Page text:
NOTE: due to high water levels the Fishway is temporarily closed for access

The Fishway

The Fishway celebrates its 20th anniversary in 2017! PLEASE NOTE: the Fishway Anniversary celebration has been rescheduled for August 26th due to flooding in the area.

Highlights of 20 years of restoration progress as measured between 1996 and 2016 include:

  • Water clarity improved from 30 cm to 50 cm, with periods of  very clear water occurring in recent years
  • Submergent aquatic plants increased from 0 hectares to 80 hectares.
  • Wetland plants overall increased by 105 hectares and now include 28 species (up from 8 species)
  • Emergent marsh vegetation increased from 15 to 39 hectares, mostly in the form of cattails – with 14 species present
  • Wild Rice, once totally lost, now grows in 30 locations
  • Native Fish increased by six fold (graph below).
  • Amphibians increased from 3 to 5 species and numbers have increased 8 fold
  • Planted over 200,000 wetlands plants (including 150,000 cattails covering 3 hectares), assisting with the re-establishment of many lost species.

The Fishway is located at the outlet of Cootes Paradise Marsh, a short walk from the Princess Point accessed along the Desjardins Trail. As part of the marsh restoration, it is a barrier designed to keep the large non-native carp in Hamilton Harbour and out of the marsh, while maintaining the natural flow of water and native fish. After a century of decline, the marsh has improved each year since the Fishway’s installation. In 1996, about 70,000 common carp dominated the marsh; the barrier has excluded 95+% since its installation. You can experience a rejuvenating Cootes Paradise Marsh through one of the many public or school programs, or visit the Fishway during the spring migration of spawning fish from Lake Ontario.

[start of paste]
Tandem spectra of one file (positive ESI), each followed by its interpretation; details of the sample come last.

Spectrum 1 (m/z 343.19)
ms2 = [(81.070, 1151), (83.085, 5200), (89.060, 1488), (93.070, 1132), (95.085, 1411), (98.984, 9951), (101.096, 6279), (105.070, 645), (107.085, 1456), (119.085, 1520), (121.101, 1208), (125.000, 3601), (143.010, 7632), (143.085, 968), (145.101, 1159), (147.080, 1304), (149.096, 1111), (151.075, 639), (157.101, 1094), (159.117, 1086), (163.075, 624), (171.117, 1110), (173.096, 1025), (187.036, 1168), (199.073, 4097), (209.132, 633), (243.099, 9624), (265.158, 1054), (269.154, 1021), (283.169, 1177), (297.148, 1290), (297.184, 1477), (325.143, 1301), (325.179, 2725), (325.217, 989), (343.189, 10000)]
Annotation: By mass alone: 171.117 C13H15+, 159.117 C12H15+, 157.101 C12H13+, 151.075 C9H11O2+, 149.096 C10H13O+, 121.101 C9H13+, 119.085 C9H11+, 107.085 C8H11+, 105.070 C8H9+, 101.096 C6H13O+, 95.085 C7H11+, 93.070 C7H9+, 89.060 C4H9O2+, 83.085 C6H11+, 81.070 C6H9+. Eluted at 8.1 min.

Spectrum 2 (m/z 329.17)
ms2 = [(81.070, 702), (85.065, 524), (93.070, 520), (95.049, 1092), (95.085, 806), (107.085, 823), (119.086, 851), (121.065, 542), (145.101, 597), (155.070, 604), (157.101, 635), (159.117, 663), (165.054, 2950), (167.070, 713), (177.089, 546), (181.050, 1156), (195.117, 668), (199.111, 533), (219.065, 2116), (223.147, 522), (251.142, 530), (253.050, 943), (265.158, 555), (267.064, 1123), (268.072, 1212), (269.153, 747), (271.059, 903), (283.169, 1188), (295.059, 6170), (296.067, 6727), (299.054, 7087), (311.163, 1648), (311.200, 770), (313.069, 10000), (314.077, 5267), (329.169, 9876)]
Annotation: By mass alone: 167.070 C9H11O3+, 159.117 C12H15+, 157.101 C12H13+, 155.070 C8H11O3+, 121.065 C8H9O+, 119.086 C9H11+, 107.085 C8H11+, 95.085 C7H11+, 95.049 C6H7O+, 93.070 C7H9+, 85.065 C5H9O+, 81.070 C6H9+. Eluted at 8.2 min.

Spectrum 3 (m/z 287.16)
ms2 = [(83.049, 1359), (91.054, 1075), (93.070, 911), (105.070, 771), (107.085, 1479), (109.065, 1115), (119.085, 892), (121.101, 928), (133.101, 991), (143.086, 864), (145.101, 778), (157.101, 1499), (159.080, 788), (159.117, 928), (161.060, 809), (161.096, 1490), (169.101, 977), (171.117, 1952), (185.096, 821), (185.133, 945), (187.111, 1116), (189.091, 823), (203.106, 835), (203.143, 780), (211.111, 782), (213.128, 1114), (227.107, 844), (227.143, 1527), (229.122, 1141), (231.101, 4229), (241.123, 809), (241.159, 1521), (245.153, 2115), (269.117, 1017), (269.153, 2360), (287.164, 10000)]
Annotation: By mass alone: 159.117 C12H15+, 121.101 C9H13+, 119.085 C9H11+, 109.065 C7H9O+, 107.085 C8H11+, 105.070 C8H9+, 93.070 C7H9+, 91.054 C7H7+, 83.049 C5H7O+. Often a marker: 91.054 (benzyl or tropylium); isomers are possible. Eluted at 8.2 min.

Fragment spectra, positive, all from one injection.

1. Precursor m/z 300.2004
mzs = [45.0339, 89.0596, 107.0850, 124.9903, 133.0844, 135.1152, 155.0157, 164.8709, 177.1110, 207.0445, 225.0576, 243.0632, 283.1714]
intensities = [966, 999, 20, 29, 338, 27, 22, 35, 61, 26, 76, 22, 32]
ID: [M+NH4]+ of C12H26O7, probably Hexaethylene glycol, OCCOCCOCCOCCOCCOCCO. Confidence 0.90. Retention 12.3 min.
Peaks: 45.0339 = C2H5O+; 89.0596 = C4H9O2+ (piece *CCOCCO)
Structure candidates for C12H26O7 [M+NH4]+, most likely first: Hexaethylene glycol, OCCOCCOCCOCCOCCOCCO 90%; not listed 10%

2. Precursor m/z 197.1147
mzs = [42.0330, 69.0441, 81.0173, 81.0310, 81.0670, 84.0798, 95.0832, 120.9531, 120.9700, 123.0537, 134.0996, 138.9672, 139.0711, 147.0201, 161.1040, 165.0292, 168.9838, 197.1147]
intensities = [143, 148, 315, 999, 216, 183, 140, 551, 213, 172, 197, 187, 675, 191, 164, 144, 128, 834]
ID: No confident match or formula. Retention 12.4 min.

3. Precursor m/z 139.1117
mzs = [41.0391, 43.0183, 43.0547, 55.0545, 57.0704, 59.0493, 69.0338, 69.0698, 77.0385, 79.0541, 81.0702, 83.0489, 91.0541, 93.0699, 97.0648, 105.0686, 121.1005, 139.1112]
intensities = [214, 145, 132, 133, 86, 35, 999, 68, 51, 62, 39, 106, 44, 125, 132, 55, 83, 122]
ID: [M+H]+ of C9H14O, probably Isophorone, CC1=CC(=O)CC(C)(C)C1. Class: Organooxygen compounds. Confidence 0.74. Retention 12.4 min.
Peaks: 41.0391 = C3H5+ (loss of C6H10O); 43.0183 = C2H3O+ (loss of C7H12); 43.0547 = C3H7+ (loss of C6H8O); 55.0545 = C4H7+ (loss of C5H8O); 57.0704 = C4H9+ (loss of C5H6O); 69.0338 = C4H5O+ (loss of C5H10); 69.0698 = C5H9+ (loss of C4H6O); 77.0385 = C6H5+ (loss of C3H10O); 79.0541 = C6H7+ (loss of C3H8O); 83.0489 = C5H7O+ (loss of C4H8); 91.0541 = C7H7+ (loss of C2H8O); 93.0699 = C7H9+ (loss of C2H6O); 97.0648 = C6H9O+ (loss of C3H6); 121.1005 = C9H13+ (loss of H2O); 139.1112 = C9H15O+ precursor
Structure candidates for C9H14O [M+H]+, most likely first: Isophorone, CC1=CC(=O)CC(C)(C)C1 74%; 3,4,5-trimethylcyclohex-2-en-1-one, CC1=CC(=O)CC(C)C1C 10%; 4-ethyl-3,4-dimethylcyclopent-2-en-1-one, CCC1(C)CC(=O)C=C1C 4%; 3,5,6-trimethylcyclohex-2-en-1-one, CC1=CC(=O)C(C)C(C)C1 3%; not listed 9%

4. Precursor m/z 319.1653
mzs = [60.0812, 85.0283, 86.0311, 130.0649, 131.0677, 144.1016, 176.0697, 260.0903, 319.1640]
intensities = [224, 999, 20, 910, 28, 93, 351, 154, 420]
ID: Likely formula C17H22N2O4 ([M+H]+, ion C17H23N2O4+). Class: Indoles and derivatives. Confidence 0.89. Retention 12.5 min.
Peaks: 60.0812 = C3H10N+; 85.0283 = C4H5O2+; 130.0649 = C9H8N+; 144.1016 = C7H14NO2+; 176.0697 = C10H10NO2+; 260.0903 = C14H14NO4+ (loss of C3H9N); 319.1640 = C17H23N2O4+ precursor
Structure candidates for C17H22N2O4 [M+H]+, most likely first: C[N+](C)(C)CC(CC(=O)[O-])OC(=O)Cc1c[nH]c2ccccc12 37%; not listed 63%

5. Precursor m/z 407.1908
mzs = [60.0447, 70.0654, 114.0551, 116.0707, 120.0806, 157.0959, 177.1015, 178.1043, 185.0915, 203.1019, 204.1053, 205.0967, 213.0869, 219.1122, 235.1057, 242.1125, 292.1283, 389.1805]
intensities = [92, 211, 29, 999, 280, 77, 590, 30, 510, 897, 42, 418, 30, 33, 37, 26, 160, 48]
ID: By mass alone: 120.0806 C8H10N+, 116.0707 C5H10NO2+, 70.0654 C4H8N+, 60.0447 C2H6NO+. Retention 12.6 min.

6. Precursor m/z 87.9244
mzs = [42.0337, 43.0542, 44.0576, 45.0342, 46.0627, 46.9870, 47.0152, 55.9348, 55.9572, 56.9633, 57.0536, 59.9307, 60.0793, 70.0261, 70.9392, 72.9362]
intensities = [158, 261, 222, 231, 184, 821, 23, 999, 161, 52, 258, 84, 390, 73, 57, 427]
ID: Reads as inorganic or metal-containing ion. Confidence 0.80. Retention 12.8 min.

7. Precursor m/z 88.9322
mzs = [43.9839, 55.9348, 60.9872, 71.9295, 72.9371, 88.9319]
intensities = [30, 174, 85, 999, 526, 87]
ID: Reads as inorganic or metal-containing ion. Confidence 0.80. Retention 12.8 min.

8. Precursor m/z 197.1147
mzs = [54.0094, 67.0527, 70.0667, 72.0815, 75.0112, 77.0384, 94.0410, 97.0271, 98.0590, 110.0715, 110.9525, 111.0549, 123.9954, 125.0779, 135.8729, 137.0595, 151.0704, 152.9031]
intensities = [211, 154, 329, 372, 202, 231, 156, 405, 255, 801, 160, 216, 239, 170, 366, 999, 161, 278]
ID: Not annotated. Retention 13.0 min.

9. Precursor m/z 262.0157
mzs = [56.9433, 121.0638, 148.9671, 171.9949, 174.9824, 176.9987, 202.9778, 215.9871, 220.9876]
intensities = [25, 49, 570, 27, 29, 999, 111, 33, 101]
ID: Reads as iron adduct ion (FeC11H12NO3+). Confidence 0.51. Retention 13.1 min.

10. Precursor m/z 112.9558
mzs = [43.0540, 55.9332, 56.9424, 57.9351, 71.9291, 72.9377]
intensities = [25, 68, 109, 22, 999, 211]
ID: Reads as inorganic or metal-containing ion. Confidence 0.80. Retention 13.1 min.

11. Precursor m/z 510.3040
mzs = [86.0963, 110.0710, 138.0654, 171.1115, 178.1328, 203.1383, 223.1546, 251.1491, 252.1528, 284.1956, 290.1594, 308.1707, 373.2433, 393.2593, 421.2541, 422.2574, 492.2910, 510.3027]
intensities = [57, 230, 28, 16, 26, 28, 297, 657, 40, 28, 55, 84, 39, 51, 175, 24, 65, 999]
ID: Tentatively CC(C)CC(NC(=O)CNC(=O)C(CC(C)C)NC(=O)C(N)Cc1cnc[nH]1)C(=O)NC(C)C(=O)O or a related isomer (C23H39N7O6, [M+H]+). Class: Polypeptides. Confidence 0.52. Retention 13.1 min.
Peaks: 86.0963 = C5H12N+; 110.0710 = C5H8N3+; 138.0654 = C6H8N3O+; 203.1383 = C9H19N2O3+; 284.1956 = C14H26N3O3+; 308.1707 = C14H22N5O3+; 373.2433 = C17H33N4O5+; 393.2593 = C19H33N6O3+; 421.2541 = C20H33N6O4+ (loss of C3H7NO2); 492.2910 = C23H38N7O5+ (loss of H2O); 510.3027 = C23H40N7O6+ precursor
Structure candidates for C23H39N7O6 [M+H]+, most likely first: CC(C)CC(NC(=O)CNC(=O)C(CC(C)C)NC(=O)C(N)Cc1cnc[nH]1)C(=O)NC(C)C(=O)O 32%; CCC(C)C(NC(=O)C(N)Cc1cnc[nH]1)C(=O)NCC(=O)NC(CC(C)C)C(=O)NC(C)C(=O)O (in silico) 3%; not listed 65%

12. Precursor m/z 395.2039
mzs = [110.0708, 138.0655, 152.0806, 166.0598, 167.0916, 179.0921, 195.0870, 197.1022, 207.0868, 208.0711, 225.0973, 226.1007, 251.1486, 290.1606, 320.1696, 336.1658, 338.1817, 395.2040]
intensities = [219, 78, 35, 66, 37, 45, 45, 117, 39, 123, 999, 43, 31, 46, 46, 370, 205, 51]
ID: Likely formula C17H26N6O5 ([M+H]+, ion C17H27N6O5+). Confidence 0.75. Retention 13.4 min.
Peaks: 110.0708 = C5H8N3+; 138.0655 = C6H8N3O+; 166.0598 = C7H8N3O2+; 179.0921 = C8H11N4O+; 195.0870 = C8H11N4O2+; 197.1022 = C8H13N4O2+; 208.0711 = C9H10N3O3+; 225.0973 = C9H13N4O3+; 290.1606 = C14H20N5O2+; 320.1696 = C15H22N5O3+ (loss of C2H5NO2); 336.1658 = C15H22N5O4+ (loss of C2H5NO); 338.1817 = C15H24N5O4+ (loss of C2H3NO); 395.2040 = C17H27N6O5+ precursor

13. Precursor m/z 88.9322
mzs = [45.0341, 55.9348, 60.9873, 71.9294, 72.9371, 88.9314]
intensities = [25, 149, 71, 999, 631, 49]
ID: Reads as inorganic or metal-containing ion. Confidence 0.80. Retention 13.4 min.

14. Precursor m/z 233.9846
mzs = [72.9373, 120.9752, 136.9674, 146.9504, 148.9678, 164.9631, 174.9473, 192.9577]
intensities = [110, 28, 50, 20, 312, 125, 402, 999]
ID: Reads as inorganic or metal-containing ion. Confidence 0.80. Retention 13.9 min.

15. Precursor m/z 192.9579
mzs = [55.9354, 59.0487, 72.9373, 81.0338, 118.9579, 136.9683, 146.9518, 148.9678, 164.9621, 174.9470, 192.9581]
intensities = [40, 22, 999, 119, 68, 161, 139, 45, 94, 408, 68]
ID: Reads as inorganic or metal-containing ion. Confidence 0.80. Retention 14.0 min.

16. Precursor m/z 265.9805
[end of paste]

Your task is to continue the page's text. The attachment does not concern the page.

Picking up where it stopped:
Understanding the results

Ongoing fish deaths in adjacent Hamilton Harbour due to impaired oxygen levels and fish diseases such as VHS (which arrived 2007) continue to suppress fish numbers, despite improved marsh reproductive habitat. The impaired oxygen is a direct result of large volumes of partially and untreated sewage entering the harbour. The decomposing sewage uses up the oxygen, particularly through the processes of ammonia de-nitrification. Upgrades to wastewater treatment systems in Hamilton and Burlington are underway to correct this issue through the HHRAP.

Educational opportunities

The Fishway provides excellent opportunities for the public to view native fish up close, and learn about the conservation projects that are helping to restore this ecologically sensitive wetland. Public tours are available during regular operating hours, and school tours can be booked through our educational programs.